Nova Scotia

N.S. minister says international students need to take responsibility for finding housing, jobs

Nova Scotia Advanced Education Minister Brian Wong says universities may be hiring unscrupulous recruiters to attract international students, but the schools are independent businesses that can make their own decisions.

Brian Wong says there are unscrupulous recruiters, but universities are independent businesses

A man with a white dress shirt, grey jacket and grey tie stands in front of a Nova Scotia flag and a Canada flag.
Nova Scotia Advanced Education Minister Brian Wong says international students have to take responsibility for their own housing and financial needs before coming to the province. (Mark Crosby/CBC)

Nova Scotia's minister of advanced education says international students need to find housing and jobs before they arrive or have enough money to support themselves when they come here.

A card shop in Sydney says it is being inundated with resumes from job-hunting foreign students, some of whom say they desperately need work to live and are being misled about the availability of housing and jobs by overseas recruiters working for Cape Breton University.

Advanced Education Minister Brian Wong says that's possible.

"There's no doubt that there are recruiters out there that may be doing unscrupulous things and that is really unfortunate," he told reporters after a cabinet meeting in Halifax on Thursday.

"However, I do know for example that Cape Breton University has been training their recruiters to ensure that the proper information and honest information is given to students."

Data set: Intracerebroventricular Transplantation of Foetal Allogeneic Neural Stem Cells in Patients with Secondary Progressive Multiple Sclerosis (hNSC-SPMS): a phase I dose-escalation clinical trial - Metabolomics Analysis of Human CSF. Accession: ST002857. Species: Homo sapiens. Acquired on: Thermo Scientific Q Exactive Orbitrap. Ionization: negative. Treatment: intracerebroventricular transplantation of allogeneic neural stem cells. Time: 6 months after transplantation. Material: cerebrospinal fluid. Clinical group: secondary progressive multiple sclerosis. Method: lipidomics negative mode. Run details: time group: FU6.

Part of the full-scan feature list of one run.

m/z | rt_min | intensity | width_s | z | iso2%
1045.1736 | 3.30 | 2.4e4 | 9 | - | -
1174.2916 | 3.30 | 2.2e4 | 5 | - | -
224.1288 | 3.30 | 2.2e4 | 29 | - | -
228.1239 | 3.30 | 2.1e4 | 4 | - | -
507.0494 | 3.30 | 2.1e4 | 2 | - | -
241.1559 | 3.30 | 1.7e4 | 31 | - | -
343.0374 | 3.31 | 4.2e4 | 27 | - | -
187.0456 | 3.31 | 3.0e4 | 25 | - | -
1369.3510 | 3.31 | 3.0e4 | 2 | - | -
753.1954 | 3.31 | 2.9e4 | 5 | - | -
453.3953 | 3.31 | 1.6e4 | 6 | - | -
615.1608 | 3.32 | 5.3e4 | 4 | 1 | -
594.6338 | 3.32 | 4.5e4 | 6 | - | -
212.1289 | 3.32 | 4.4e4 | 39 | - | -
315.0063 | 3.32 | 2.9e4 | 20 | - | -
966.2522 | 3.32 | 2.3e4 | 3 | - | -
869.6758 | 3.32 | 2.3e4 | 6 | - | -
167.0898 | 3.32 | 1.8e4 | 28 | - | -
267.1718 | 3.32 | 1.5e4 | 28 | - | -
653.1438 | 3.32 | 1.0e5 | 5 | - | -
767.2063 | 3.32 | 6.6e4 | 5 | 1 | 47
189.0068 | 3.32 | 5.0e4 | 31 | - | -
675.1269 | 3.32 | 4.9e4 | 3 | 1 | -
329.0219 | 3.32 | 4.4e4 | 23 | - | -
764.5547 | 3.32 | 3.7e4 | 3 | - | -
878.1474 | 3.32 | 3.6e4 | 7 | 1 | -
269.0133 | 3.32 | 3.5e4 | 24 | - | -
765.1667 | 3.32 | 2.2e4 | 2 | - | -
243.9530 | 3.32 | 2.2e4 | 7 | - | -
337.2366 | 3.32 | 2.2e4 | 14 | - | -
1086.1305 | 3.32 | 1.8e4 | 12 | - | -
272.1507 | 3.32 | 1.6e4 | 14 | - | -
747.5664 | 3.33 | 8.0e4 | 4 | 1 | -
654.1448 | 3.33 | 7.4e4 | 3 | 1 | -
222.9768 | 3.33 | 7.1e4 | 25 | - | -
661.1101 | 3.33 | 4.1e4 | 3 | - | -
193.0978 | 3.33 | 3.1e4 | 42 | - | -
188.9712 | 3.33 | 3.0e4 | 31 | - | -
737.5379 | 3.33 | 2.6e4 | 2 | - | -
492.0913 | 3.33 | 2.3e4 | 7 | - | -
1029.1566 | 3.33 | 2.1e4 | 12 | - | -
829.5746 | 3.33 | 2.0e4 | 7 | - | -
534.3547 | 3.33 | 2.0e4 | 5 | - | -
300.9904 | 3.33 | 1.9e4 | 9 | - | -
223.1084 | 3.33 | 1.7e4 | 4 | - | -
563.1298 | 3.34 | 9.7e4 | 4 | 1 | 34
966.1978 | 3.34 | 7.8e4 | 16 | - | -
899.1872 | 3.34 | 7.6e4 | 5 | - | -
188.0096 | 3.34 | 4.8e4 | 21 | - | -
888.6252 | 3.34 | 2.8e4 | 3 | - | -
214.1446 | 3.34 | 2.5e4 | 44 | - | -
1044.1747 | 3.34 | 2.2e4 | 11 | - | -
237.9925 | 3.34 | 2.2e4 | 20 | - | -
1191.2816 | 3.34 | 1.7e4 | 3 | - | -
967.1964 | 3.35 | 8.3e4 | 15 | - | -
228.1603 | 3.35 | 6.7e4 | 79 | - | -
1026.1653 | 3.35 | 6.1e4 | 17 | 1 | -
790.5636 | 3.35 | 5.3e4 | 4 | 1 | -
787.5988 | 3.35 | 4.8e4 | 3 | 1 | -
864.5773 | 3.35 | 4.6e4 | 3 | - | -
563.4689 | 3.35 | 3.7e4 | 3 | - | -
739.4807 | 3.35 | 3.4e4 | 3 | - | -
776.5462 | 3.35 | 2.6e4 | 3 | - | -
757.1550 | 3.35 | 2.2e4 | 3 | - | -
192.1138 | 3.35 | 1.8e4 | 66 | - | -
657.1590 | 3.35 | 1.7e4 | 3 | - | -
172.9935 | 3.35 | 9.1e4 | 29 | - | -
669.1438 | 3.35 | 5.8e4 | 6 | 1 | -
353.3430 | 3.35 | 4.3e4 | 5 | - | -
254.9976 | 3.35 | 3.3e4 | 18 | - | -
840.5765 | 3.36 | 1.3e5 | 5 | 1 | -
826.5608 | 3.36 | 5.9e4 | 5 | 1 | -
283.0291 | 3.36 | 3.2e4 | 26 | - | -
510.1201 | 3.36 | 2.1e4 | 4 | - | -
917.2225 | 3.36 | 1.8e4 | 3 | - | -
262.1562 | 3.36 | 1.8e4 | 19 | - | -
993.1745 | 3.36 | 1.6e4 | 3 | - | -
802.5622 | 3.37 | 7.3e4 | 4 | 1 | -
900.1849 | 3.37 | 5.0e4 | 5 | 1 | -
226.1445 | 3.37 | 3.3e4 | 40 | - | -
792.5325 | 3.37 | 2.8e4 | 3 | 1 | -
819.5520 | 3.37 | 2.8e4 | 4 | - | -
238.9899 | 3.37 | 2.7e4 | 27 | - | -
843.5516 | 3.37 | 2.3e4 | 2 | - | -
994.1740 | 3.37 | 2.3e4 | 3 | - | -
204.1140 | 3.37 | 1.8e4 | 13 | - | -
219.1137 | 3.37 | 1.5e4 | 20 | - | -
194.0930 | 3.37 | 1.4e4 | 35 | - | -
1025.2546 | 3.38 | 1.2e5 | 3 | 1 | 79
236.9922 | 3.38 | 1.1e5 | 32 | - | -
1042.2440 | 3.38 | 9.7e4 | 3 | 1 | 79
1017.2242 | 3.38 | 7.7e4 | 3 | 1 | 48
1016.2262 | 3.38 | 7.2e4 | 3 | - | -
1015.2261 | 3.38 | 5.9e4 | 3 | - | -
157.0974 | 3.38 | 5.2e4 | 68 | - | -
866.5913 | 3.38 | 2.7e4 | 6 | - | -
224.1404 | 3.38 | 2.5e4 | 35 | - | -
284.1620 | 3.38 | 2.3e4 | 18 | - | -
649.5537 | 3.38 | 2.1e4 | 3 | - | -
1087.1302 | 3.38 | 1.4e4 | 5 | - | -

Students face a tight housing market across the country and federal Housing Minister Sean Fraser has said the Canadian government is considering capping the number of international students as one way to ease the pressure.

The Nova Scotia government is working on a student housing strategy that was supposed to be ready last spring, but it is still under wraps and Wong is not saying when it will be released.

Helping with housing

Wong did say the province is helping post-secondary institutions with funding towards housing, such as the Atlantic School of Theology and Cape Breton University, but he said the strategy will not require post-secondary institutions to provide accommodations.

Instead, they can make their own decisions, Wong said.

"Universities are independent board-governed institutions and the students that they recruit, wherever they recruit them from, is really up to whatever they set as their business plan and ... basically they are businesses, they're the ones that run their institutions," he said.

Wong also said students coming from outside the country have to do their own due diligence.

"If we're in a housing crisis or a cost-of-living crisis, I think it's imperative that that student does have money in order to support themselves when they come to Nova Scotia or they come to Canada," he said.

Cape Breton University enrolled more than 7,000 students last year and about 70 per cent of those were international students.

Current enrolment figures are expected to be finalized in mid-October.

The federal government has said it is talking with the provinces and post-secondary institutions about various ways to improve the lot of international students, but Wong said he has not had any discussions on capping the number of international students.

"Even if we don't cap or we do cap or whatever that may be, I do believe that there's a responsibility for students to make sure that they have those accommodations," he said.


Tom Ayers


Tom Ayers has been a reporter and editor for 37 years. He has spent the last 19 covering Cape Breton and Nova Scotia stories. You can reach him at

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